art and healing Blog

Art heals yourself, others, community and the earth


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Keshi | Zuni Animal Medicine

Bat

The only mammal that flies, glides through the blackness, listening with the keen perception of sonar to the soft sounds of the night. While feeding on insects and fruit, bats fertilize the plant kingdom. Bat medicine pollinates the seeds of our dreams. Bat (Ehshots’i) enters and leaves the cave, suggesting symbolic or shamanic death and initiation. Times of transition can bring fear, but remembering that bat sleeps hanging upside down gives us new perspective. When we emerge reborn from the cave, we can soar through the darkness, hearing hidden messages from Spirit.

Bat Power by Frankie Eustace

A mighty fine pen shell Bat carved by Frankie, ready to fly away! With turquoise inlay for the eyes it is just over 2″ long, 3/4″ tall and wafer thin. Bat medicine pollinates the seeds of our dreams. Bat (Ehshots’i) enters and leaves the cave, suggesting symbolic or shamanic death and initiation. Times of transition can bring fear, but remembering that bat sleeps hanging upside down gives us new perspective. When we emerge reborn from the cave, we can soar through the darkness, hearing hidden messages from Spirit.

Keshi | Zuni Animal Medicine

via Keshi | Zuni Animal Medicine.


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Native American Animal Medicine – (Bat Medicine)

MEANING: Rebirth, Initiation, Extra-Sensory Hearing

Bat People are learning to sense their way through the dark, only to come out of the darkness reborn into a “new” person. In the darkness is the “old” self, the “old” habits, and the “old” behaviors. You may have found that if a bat has come before you that you have been going through a dark time in your Life when you “must” let go of who you used to be in order to become who you desire to be.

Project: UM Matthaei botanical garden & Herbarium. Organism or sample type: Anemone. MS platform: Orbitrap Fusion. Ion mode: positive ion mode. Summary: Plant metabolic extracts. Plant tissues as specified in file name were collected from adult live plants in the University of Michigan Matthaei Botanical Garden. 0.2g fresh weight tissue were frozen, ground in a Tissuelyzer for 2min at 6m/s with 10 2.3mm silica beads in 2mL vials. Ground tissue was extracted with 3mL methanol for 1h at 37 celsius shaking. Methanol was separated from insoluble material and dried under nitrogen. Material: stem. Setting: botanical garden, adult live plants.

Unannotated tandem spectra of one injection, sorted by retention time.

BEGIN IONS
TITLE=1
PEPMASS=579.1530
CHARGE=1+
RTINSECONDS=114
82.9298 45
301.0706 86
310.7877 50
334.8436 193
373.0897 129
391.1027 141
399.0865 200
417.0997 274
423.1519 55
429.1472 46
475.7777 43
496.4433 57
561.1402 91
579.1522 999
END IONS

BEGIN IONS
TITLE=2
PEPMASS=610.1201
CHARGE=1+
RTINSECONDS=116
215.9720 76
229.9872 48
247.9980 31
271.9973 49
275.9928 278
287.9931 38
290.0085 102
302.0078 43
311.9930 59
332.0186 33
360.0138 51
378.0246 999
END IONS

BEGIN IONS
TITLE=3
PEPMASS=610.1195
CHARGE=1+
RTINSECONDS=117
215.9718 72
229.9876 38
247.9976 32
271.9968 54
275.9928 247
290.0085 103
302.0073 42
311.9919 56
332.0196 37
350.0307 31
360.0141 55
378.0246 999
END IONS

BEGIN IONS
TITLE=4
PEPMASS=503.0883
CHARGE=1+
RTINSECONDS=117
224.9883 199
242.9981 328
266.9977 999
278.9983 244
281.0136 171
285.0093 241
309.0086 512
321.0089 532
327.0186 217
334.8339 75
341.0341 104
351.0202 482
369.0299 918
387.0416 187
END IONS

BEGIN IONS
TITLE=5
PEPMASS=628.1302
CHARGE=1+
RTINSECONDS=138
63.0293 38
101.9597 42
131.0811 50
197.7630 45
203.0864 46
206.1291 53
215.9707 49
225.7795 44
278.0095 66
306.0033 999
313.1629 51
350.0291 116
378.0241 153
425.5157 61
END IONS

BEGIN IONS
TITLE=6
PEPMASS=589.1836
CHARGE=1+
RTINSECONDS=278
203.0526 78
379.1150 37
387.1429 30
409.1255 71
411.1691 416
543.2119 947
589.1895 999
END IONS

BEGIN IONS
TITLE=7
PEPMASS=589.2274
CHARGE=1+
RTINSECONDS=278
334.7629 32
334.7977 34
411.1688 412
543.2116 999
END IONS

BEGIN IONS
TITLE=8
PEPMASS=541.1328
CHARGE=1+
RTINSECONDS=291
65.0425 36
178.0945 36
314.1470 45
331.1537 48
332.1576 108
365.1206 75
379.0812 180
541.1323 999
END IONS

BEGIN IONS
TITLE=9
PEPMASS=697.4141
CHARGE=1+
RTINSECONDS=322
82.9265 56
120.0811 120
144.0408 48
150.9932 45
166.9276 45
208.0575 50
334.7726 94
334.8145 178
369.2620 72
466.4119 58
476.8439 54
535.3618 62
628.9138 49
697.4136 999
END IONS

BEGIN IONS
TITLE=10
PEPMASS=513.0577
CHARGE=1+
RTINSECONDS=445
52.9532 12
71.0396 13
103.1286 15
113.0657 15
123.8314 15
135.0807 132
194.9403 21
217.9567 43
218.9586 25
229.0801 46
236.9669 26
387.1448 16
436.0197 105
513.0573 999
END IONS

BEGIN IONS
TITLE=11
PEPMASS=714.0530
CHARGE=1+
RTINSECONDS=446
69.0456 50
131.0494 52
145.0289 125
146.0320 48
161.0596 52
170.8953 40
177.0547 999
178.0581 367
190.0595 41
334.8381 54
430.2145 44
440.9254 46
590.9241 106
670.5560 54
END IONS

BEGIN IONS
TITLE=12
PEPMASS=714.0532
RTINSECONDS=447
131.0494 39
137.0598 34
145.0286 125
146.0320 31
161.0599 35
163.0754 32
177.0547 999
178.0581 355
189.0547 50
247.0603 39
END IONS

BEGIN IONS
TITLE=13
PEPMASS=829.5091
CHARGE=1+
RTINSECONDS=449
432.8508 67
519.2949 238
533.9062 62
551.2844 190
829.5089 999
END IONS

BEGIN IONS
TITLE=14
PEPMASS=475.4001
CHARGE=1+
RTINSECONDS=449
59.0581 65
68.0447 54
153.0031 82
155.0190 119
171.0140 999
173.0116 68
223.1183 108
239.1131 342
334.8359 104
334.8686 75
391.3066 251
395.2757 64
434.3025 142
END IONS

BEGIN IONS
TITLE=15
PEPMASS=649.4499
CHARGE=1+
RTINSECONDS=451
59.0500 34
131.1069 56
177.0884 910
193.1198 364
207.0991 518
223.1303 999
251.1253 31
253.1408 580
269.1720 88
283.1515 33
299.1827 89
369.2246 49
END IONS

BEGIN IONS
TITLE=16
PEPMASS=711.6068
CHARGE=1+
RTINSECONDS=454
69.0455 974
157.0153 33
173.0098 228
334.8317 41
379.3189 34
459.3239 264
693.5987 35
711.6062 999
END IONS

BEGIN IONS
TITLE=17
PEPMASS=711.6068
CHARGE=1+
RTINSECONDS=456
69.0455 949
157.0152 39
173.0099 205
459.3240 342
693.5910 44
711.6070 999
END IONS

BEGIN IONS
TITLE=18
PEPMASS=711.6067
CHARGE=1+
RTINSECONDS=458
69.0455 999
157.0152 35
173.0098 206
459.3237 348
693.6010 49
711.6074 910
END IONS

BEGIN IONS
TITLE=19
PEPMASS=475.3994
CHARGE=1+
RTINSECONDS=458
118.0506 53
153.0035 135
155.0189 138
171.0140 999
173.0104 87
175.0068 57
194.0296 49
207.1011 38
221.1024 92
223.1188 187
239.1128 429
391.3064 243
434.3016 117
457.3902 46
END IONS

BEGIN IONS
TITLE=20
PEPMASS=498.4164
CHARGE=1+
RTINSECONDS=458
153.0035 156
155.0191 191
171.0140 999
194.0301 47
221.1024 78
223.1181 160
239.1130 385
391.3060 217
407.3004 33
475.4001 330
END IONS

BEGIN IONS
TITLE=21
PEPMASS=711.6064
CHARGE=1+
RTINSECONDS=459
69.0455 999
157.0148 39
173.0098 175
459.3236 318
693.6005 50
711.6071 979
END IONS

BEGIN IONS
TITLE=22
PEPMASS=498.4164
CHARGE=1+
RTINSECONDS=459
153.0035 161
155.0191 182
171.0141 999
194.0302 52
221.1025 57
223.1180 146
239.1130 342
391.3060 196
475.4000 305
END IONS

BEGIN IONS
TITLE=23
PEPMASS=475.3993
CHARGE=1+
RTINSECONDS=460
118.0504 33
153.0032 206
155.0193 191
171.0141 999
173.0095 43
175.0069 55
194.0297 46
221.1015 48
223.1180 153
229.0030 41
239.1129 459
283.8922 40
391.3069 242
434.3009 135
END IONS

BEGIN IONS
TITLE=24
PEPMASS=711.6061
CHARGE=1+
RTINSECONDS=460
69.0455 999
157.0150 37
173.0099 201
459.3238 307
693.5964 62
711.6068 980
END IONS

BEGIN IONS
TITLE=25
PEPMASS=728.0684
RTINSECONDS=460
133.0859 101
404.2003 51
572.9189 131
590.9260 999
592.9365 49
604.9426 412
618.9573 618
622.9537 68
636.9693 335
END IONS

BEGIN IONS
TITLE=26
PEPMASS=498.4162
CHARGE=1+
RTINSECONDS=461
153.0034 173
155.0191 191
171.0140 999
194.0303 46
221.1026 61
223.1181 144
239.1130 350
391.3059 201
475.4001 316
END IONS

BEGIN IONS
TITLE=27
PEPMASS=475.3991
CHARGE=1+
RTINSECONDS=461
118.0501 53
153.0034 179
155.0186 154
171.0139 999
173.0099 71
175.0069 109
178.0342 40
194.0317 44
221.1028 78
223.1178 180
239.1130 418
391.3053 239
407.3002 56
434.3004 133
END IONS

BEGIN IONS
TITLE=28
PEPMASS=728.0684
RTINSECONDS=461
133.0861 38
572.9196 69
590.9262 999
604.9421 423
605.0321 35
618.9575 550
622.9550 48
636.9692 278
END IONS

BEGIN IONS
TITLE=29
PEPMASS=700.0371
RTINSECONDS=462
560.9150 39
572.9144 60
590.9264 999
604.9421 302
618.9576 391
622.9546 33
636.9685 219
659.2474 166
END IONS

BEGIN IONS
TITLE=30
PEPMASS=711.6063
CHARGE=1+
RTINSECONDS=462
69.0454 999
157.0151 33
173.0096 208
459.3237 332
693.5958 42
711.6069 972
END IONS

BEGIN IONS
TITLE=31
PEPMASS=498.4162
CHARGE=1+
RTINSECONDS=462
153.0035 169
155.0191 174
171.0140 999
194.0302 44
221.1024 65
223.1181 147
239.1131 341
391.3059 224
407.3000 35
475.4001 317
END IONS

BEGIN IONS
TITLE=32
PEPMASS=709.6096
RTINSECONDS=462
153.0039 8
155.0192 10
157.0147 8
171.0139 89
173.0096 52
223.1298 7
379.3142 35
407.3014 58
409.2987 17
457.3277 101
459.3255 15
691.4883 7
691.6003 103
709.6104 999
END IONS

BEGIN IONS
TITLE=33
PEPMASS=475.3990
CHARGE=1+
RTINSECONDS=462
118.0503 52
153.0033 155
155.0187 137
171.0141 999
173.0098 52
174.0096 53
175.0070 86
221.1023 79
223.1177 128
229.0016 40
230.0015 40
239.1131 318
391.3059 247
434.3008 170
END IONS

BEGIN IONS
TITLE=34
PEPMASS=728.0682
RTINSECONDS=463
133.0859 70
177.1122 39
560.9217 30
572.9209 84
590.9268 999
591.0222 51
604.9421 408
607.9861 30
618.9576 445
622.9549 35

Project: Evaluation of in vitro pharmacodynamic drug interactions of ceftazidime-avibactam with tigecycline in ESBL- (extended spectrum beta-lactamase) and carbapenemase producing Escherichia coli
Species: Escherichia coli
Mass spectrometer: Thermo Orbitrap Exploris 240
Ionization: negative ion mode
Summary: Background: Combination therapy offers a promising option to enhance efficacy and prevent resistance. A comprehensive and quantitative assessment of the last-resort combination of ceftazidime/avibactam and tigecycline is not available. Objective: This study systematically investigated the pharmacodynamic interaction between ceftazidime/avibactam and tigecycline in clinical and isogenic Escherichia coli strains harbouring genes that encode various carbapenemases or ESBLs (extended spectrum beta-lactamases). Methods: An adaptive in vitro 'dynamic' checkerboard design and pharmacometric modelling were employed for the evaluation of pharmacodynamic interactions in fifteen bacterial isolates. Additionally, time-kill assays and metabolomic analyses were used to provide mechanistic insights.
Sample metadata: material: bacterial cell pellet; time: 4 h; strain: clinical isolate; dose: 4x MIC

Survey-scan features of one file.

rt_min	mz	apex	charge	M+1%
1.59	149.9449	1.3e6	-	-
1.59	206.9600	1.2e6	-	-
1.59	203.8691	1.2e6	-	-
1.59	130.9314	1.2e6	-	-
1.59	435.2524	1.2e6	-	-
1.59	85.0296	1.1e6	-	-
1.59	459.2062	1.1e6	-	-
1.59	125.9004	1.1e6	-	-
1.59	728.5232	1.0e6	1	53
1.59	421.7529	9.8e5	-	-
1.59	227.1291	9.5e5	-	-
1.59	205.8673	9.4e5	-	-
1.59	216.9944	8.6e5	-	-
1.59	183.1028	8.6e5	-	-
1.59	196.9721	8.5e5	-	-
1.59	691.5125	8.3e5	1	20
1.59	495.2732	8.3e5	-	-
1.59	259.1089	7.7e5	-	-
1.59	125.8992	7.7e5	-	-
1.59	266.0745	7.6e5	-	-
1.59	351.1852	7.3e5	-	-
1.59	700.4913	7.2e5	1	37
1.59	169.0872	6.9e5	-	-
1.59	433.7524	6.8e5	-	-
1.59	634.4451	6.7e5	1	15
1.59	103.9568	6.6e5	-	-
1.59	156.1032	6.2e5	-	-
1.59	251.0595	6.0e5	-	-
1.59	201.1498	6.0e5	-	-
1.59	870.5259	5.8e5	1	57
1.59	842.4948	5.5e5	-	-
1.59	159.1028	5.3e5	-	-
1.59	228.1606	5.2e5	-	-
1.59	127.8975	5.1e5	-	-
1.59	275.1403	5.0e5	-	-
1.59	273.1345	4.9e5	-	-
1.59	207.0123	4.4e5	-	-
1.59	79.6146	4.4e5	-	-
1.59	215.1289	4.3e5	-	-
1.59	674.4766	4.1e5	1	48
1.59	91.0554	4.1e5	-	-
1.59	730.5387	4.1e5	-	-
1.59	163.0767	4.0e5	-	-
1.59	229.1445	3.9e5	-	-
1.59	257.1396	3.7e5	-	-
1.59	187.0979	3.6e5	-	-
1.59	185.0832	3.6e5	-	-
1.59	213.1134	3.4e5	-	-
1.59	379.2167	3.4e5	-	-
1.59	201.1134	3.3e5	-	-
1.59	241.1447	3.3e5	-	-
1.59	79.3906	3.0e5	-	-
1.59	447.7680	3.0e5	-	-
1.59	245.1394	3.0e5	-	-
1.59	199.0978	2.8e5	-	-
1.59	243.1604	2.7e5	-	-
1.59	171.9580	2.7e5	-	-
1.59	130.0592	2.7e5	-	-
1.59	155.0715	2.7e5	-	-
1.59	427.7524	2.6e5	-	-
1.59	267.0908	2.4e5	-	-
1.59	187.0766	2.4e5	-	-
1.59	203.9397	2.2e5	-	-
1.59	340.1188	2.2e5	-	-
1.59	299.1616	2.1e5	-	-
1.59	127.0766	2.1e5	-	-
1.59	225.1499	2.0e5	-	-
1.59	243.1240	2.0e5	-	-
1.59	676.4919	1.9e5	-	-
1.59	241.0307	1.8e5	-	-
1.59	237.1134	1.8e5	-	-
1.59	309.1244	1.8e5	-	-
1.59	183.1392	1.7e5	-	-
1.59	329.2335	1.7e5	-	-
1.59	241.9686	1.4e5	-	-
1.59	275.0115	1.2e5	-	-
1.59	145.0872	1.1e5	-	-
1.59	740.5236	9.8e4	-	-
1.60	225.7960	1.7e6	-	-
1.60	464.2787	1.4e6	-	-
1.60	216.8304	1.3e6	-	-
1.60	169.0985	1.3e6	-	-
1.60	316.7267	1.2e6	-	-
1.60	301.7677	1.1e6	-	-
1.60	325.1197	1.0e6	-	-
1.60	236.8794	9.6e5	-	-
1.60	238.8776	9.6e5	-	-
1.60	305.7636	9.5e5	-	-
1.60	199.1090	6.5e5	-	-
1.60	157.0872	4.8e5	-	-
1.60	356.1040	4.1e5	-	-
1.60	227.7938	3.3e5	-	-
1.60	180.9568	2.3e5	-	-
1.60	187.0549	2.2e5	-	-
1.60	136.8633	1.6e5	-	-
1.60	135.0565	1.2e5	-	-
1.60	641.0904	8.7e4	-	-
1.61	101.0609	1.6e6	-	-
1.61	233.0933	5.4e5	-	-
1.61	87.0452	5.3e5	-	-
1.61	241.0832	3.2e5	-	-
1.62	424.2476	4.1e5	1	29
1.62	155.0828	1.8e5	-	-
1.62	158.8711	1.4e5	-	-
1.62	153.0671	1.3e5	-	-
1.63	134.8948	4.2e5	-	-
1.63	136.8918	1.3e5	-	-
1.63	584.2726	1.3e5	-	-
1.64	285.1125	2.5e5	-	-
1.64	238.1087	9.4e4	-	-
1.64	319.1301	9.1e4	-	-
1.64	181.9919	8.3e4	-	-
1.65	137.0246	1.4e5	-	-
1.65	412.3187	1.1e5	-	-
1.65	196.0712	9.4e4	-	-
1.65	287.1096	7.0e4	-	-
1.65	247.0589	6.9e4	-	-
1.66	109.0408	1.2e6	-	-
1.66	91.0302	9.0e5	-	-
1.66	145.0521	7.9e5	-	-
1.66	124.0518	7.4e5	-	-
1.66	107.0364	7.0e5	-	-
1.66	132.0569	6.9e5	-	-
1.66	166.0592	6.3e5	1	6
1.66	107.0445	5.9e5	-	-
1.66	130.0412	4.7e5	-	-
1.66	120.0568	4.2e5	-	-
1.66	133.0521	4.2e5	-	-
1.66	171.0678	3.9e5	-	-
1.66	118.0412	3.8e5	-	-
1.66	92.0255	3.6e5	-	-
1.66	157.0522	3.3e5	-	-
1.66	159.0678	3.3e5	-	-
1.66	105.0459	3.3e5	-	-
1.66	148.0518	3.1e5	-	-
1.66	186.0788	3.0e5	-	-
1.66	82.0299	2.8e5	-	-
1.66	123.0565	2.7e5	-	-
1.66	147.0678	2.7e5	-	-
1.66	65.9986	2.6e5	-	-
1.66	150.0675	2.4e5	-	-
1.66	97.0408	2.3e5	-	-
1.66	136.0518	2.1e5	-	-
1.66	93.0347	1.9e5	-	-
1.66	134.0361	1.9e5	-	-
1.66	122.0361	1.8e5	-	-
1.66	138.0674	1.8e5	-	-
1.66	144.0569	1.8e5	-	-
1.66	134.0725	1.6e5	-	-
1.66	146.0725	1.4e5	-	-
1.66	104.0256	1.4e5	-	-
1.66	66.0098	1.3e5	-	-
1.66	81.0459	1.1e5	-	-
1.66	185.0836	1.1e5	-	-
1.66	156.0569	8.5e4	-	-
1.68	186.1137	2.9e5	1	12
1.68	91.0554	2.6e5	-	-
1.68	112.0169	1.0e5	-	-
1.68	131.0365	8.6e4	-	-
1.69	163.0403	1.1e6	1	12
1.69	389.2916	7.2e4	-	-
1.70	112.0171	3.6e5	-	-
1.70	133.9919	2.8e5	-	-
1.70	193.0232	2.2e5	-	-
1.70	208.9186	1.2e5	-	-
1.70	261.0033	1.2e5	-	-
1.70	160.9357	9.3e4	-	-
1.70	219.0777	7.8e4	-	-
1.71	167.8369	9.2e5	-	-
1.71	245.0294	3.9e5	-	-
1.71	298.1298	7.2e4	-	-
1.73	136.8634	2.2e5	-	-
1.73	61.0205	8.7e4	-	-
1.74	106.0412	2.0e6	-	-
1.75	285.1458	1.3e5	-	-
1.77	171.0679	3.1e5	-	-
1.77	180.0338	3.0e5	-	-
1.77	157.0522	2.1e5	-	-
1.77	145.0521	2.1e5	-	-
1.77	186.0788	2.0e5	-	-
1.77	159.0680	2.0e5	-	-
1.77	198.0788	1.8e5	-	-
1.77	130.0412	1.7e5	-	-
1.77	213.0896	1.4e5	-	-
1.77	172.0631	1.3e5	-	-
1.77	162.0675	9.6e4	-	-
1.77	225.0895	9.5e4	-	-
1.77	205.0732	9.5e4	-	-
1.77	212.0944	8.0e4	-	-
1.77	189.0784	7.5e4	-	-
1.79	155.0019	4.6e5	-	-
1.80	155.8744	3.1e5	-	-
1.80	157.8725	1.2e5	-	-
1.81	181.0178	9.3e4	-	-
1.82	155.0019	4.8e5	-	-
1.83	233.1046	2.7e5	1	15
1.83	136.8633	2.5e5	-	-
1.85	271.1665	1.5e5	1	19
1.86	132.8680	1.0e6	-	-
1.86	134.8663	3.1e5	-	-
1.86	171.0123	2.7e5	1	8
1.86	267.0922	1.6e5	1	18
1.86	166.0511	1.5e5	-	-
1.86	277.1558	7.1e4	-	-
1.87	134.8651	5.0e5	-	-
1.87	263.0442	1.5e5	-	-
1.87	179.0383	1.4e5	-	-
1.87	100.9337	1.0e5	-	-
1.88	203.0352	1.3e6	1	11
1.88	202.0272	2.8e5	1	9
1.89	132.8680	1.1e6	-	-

When Bat Medicine grabs your attention it is asking you to take yourself through a ritualistic rebirth. As a Native American (Cherokee) ritual resonates with my spirit. I’ve taken myself through this ritualistic rebirth after a long-long-term relationship ended. My desire was to change myself and move forward quickly so I would not slip back into an old relationship pattern or behavior. I consistently changed by routine, habits and behaviors for 40 days. My ritual consisted of daily yoga, prayer and meditation, rebirthing and rolfing sessions, colonic irrigations and severe dietary changes for 40 days. Needless to say, I emerged from the darkness without looking back. Considering that the “old patterned relationship” was 12 years long, drastic rebirth was necessary in order to move through the Life change. I WAS GREAT!!!

via Native American Animal Medicine – (Bat Medicine).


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Lynne Allbutt: Why we should all be batty about bats – Lynne Allbutt – Wales Online

Lynne Allbutt: Why we should all be batty about bats - Lynne Allbutt - Wales Online

Bat facts

Bats are not blind. They can also “see” in the dark by listening to the echoes of their high frequency calls. With this sophisticated sonar system, called “echolocation” they can pick up insects as tiny as mosquitoes.

Bats’ wings are giant hands, with skin stretching between elongated fingers.

Bats can live for up to 30 years.

In Britain it is illegal to disturb bats or the places where they roost. I always remember when I was a child, Mum and Dad found they had bats in the attic and contacted the Bat Conservation Trust to find out relevant information.

via Lynne Allbutt: Why we should all be batty about bats – Lynne Allbutt – Wales Online.